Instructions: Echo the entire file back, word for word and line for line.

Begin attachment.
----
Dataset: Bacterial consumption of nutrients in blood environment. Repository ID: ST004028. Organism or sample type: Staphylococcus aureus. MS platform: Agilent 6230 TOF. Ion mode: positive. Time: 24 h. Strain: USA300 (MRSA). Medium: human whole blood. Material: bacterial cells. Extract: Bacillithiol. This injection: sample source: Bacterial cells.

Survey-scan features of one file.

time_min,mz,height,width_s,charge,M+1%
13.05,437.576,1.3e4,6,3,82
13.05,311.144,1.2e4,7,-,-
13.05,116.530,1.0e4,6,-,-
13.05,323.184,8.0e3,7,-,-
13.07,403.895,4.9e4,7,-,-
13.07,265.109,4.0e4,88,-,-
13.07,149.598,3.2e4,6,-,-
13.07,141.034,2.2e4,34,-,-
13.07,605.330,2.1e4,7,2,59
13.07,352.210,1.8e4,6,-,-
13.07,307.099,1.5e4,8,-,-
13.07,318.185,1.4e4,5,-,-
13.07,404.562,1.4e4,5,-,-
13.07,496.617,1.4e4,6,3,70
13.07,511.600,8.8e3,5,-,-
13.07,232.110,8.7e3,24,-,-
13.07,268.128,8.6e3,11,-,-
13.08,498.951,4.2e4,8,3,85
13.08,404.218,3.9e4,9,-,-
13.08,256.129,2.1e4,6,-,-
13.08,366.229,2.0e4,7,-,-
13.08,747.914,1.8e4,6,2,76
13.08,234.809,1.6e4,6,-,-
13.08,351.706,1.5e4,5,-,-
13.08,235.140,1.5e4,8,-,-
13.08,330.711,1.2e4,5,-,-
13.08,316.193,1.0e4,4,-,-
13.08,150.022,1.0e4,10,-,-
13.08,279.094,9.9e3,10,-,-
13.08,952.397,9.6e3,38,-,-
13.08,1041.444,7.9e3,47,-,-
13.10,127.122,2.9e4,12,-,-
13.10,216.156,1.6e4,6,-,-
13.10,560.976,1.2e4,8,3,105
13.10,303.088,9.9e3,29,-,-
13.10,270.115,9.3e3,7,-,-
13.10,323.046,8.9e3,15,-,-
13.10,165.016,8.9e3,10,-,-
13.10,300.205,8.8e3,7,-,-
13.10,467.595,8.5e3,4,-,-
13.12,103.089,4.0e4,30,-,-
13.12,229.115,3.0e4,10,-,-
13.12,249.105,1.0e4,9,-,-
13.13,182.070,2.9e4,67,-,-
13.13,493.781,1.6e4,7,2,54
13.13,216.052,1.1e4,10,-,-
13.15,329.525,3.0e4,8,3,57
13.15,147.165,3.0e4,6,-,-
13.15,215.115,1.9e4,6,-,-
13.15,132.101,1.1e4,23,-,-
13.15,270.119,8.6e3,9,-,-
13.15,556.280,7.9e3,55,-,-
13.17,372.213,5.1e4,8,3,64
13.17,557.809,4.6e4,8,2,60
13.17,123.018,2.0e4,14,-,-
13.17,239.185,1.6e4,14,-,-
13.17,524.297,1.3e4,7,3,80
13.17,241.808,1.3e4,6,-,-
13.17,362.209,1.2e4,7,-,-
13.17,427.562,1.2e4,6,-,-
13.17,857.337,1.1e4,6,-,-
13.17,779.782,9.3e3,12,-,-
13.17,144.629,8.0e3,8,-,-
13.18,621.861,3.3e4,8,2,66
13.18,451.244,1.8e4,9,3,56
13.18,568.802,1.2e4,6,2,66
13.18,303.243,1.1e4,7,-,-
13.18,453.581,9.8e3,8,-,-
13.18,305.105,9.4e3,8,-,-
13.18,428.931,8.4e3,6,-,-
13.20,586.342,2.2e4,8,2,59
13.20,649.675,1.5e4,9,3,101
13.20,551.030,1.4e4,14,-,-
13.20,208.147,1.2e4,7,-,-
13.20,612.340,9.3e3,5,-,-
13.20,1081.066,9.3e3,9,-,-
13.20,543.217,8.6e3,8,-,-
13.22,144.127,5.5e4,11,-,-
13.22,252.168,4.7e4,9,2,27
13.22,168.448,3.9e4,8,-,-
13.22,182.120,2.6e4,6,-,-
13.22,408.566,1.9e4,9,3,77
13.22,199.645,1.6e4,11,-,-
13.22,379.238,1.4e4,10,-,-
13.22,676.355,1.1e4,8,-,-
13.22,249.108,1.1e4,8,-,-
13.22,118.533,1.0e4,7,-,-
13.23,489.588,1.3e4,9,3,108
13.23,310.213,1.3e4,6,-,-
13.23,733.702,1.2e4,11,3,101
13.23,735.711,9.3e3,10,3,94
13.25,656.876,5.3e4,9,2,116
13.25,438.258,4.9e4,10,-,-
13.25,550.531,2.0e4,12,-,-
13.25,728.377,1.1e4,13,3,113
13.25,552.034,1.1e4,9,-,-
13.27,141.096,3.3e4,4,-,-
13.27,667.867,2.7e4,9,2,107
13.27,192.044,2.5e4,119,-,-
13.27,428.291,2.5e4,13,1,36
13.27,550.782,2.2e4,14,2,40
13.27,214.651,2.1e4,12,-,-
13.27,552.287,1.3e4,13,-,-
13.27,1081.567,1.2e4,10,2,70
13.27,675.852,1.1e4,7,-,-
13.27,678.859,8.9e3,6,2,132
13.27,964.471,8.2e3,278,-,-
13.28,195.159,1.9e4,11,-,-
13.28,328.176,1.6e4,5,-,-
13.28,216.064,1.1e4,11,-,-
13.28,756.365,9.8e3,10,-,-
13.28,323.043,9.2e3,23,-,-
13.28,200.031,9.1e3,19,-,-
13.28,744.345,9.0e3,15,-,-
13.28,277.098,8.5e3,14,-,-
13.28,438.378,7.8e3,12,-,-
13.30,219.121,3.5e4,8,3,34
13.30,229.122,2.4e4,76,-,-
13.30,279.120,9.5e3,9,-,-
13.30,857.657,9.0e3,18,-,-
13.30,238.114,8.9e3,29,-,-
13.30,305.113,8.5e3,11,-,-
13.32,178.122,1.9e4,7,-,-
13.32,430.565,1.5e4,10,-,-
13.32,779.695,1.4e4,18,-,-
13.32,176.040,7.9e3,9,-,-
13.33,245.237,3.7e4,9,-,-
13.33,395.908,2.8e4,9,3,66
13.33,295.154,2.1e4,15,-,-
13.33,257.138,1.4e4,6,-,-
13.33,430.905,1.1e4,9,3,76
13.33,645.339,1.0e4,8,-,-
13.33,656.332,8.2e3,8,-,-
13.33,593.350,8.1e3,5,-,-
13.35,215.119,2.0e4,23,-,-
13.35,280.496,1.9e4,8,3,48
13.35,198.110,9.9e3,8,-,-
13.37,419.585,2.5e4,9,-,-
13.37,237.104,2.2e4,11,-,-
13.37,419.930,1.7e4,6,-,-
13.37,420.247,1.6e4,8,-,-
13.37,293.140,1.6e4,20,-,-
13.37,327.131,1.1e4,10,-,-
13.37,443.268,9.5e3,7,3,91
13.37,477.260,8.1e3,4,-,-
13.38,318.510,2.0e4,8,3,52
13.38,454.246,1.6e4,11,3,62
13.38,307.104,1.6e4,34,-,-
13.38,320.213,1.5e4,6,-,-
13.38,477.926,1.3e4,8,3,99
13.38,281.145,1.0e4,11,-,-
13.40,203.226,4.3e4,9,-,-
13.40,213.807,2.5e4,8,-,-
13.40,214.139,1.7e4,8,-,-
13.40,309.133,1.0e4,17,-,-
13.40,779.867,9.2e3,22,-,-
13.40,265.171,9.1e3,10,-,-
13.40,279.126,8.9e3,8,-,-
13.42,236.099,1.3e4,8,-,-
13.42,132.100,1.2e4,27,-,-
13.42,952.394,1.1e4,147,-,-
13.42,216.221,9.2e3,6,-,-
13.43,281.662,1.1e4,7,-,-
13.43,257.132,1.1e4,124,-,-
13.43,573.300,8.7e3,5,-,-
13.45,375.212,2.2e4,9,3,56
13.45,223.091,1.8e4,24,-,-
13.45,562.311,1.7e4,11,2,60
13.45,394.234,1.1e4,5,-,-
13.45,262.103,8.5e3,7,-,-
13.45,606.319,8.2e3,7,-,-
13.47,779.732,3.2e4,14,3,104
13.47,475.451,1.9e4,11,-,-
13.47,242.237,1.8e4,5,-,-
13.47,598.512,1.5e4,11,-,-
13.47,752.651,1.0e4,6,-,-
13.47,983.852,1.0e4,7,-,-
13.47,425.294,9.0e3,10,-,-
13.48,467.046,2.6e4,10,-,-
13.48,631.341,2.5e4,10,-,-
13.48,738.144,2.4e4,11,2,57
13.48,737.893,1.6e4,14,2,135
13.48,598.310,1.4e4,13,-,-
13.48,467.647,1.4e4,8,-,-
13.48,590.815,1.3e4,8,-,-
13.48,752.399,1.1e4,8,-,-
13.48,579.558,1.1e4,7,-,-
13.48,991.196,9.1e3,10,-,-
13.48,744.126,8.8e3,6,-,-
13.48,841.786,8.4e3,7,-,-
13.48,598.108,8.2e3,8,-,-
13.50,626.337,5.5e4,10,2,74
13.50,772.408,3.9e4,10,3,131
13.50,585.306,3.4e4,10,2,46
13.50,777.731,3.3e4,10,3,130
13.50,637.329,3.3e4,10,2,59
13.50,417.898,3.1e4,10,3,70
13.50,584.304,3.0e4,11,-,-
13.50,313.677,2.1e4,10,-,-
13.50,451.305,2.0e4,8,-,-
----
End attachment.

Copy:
Dataset: Bacterial consumption of nutrients in blood environment. Repository ID: ST004028. Organism or sample type: Staphylococcus aureus. MS platform: Agilent 6230 TOF. Ion mode: positive. Time: 24 h. Strain: USA300 (MRSA). Medium: human whole blood. Material: bacterial cells. Extract: Bacillithiol. This injection: sample source: Bacterial cells.

Survey-scan features of one file.

time_min,mz,height,width_s,charge,M+1%
13.05,437.576,1.3e4,6,3,82
13.05,311.144,1.2e4,7,-,-
13.05,116.530,1.0e4,6,-,-
13.05,323.184,8.0e3,7,-,-
13.07,403.895,4.9e4,7,-,-
13.07,265.109,4.0e4,88,-,-
13.07,149.598,3.2e4,6,-,-
13.07,141.034,2.2e4,34,-,-
13.07,605.330,2.1e4,7,2,59
13.07,352.210,1.8e4,6,-,-
13.07,307.099,1.5e4,8,-,-
13.07,318.185,1.4e4,5,-,-
13.07,404.562,1.4e4,5,-,-
13.07,496.617,1.4e4,6,3,70
13.07,511.600,8.8e3,5,-,-
13.07,232.110,8.7e3,24,-,-
13.07,268.128,8.6e3,11,-,-
13.08,498.951,4.2e4,8,3,85
13.08,404.218,3.9e4,9,-,-
13.08,256.129,2.1e4,6,-,-
13.08,366.229,2.0e4,7,-,-
13.08,747.914,1.8e4,6,2,76
13.08,234.809,1.6e4,6,-,-
13.08,351.706,1.5e4,5,-,-
13.08,235.140,1.5e4,8,-,-
13.08,330.711,1.2e4,5,-,-
13.08,316.193,1.0e4,4,-,-
13.08,150.022,1.0e4,10,-,-
13.08,279.094,9.9e3,10,-,-
13.08,952.397,9.6e3,38,-,-
13.08,1041.444,7.9e3,47,-,-
13.10,127.122,2.9e4,12,-,-
13.10,216.156,1.6e4,6,-,-
13.10,560.976,1.2e4,8,3,105
13.10,303.088,9.9e3,29,-,-
13.10,270.115,9.3e3,7,-,-
13.10,323.046,8.9e3,15,-,-
13.10,165.016,8.9e3,10,-,-
13.10,300.205,8.8e3,7,-,-
13.10,467.595,8.5e3,4,-,-
13.12,103.089,4.0e4,30,-,-
13.12,229.115,3.0e4,10,-,-
13.12,249.105,1.0e4,9,-,-
13.13,182.070,2.9e4,67,-,-
13.13,493.781,1.6e4,7,2,54
13.13,216.052,1.1e4,10,-,-
13.15,329.525,3.0e4,8,3,57
13.15,147.165,3.0e4,6,-,-
13.15,215.115,1.9e4,6,-,-
13.15,132.101,1.1e4,23,-,-
13.15,270.119,8.6e3,9,-,-
13.15,556.280,7.9e3,55,-,-
13.17,372.213,5.1e4,8,3,64
13.17,557.809,4.6e4,8,2,60
13.17,123.018,2.0e4,14,-,-
13.17,239.185,1.6e4,14,-,-
13.17,524.297,1.3e4,7,3,80
13.17,241.808,1.3e4,6,-,-
13.17,362.209,1.2e4,7,-,-
13.17,427.562,1.2e4,6,-,-
13.17,857.337,1.1e4,6,-,-
13.17,779.782,9.3e3,12,-,-
13.17,144.629,8.0e3,8,-,-
13.18,621.861,3.3e4,8,2,66
13.18,451.244,1.8e4,9,3,56
13.18,568.802,1.2e4,6,2,66
13.18,303.243,1.1e4,7,-,-
13.18,453.581,9.8e3,8,-,-
13.18,305.105,9.4e3,8,-,-
13.18,428.931,8.4e3,6,-,-
13.20,586.342,2.2e4,8,2,59
13.20,649.675,1.5e4,9,3,101
13.20,551.030,1.4e4,14,-,-
13.20,208.147,1.2e4,7,-,-
13.20,612.340,9.3e3,5,-,-
13.20,1081.066,9.3e3,9,-,-
13.20,543.217,8.6e3,8,-,-
13.22,144.127,5.5e4,11,-,-
13.22,252.168,4.7e4,9,2,27
13.22,168.448,3.9e4,8,-,-
13.22,182.120,2.6e4,6,-,-
13.22,408.566,1.9e4,9,3,77
13.22,199.645,1.6e4,11,-,-
13.22,379.238,1.4e4,10,-,-
13.22,676.355,1.1e4,8,-,-
13.22,249.108,1.1e4,8,-,-
13.22,118.533,1.0e4,7,-,-
13.23,489.588,1.3e4,9,3,108
13.23,310.213,1.3e4,6,-,-
13.23,733.702,1.2e4,11,3,101
13.23,735.711,9.3e3,10,3,94
13.25,656.876,5.3e4,9,2,116
13.25,438.258,4.9e4,10,-,-
13.25,550.531,2.0e4,12,-,-
13.25,728.377,1.1e4,13,3,113
13.25,552.034,1.1e4,9,-,-
13.27,141.096,3.3e4,4,-,-
13.27,667.867,2.7e4,9,2,107
13.27,192.044,2.5e4,119,-,-
13.27,428.291,2.5e4,13,1,36
13.27,550.782,2.2e4,14,2,40
13.27,214.651,2.1e4,12,-,-
13.27,552.287,1.3e4,13,-,-
13.27,1081.567,1.2e4,10,2,70
13.27,675.852,1.1e4,7,-,-
13.27,678.859,8.9e3,6,2,132
13.27,964.471,8.2e3,278,-,-
13.28,195.159,1.9e4,11,-,-
13.28,328.176,1.6e4,5,-,-
13.28,216.064,1.1e4,11,-,-
13.28,756.365,9.8e3,10,-,-
13.28,323.043,9.2e3,23,-,-
13.28,200.031,9.1e3,19,-,-
13.28,744.345,9.0e3,15,-,-
13.28,277.098,8.5e3,14,-,-
13.28,438.378,7.8e3,12,-,-
13.30,219.121,3.5e4,8,3,34
13.30,229.122,2.4e4,76,-,-
13.30,279.120,9.5e3,9,-,-
13.30,857.657,9.0e3,18,-,-
13.30,238.114,8.9e3,29,-,-
13.30,305.113,8.5e3,11,-,-
13.32,178.122,1.9e4,7,-,-
13.32,430.565,1.5e4,10,-,-
13.32,779.695,1.4e4,18,-,-
13.32,176.040,7.9e3,9,-,-
13.33,245.237,3.7e4,9,-,-
13.33,395.908,2.8e4,9,3,66
13.33,295.154,2.1e4,15,-,-
13.33,257.138,1.4e4,6,-,-
13.33,430.905,1.1e4,9,3,76
13.33,645.339,1.0e4,8,-,-
13.33,656.332,8.2e3,8,-,-
13.33,593.350,8.1e3,5,-,-
13.35,215.119,2.0e4,23,-,-
13.35,280.496,1.9e4,8,3,48
13.35,198.110,9.9e3,8,-,-
13.37,419.585,2.5e4,9,-,-
13.37,237.104,2.2e4,11,-,-
13.37,419.930,1.7e4,6,-,-
13.37,420.247,1.6e4,8,-,-
13.37,293.140,1.6e4,20,-,-
13.37,327.131,1.1e4,10,-,-
13.37,443.268,9.5e3,7,3,91
13.37,477.260,8.1e3,4,-,-
13.38,318.510,2.0e4,8,3,52
13.38,454.246,1.6e4,11,3,62
13.38,307.104,1.6e4,34,-,-
13.38,320.213,1.5e4,6,-,-
13.38,477.926,1.3e4,8,3,99
13.38,281.145,1.0e4,11,-,-
13.40,203.226,4.3e4,9,-,-
13.40,213.807,2.5e4,8,-,-
13.40,214.139,1.7e4,8,-,-
13.40,309.133,1.0e4,17,-,-
13.40,779.867,9.2e3,22,-,-
13.40,265.171,9.1e3,10,-,-
13.40,279.126,8.9e3,8,-,-
13.42,236.099,1.3e4,8,-,-
13.42,132.100,1.2e4,27,-,-
13.42,952.394,1.1e4,147,-,-
13.42,216.221,9.2e3,6,-,-
13.43,281.662,1.1e4,7,-,-
13.43,257.132,1.1e4,124,-,-
13.43,573.300,8.7e3,5,-,-
13.45,375.212,2.2e4,9,3,56
13.45,223.091,1.8e4,24,-,-
13.45,562.311,1.7e4,11,2,60
13.45,394.234,1.1e4,5,-,-
13.45,262.103,8.5e3,7,-,-
13.45,606.319,8.2e3,7,-,-
13.47,779.732,3.2e4,14,3,104
13.47,475.451,1.9e4,11,-,-
13.47,242.237,1.8e4,5,-,-
13.47,598.512,1.5e4,11,-,-
13.47,752.651,1.0e4,6,-,-
13.47,983.852,1.0e4,7,-,-
13.47,425.294,9.0e3,10,-,-
13.48,467.046,2.6e4,10,-,-
13.48,631.341,2.5e4,10,-,-
13.48,738.144,2.4e4,11,2,57
13.48,737.893,1.6e4,14,2,135
13.48,598.310,1.4e4,13,-,-
13.48,467.647,1.4e4,8,-,-
13.48,590.815,1.3e4,8,-,-
13.48,752.399,1.1e4,8,-,-
13.48,579.558,1.1e4,7,-,-
13.48,991.196,9.1e3,10,-,-
13.48,744.126,8.8e3,6,-,-
13.48,841.786,8.4e3,7,-,-
13.48,598.108,8.2e3,8,-,-
13.50,626.337,5.5e4,10,2,74
13.50,772.408,3.9e4,10,3,131
13.50,585.306,3.4e4,10,2,46
13.50,777.731,3.3e4,10,3,130
13.50,637.329,3.3e4,10,2,59
13.50,417.898,3.1e4,10,3,70
13.50,584.304,3.0e4,11,-,-
13.50,313.677,2.1e4,10,-,-
13.50,451.305,2.0e4,8,-,-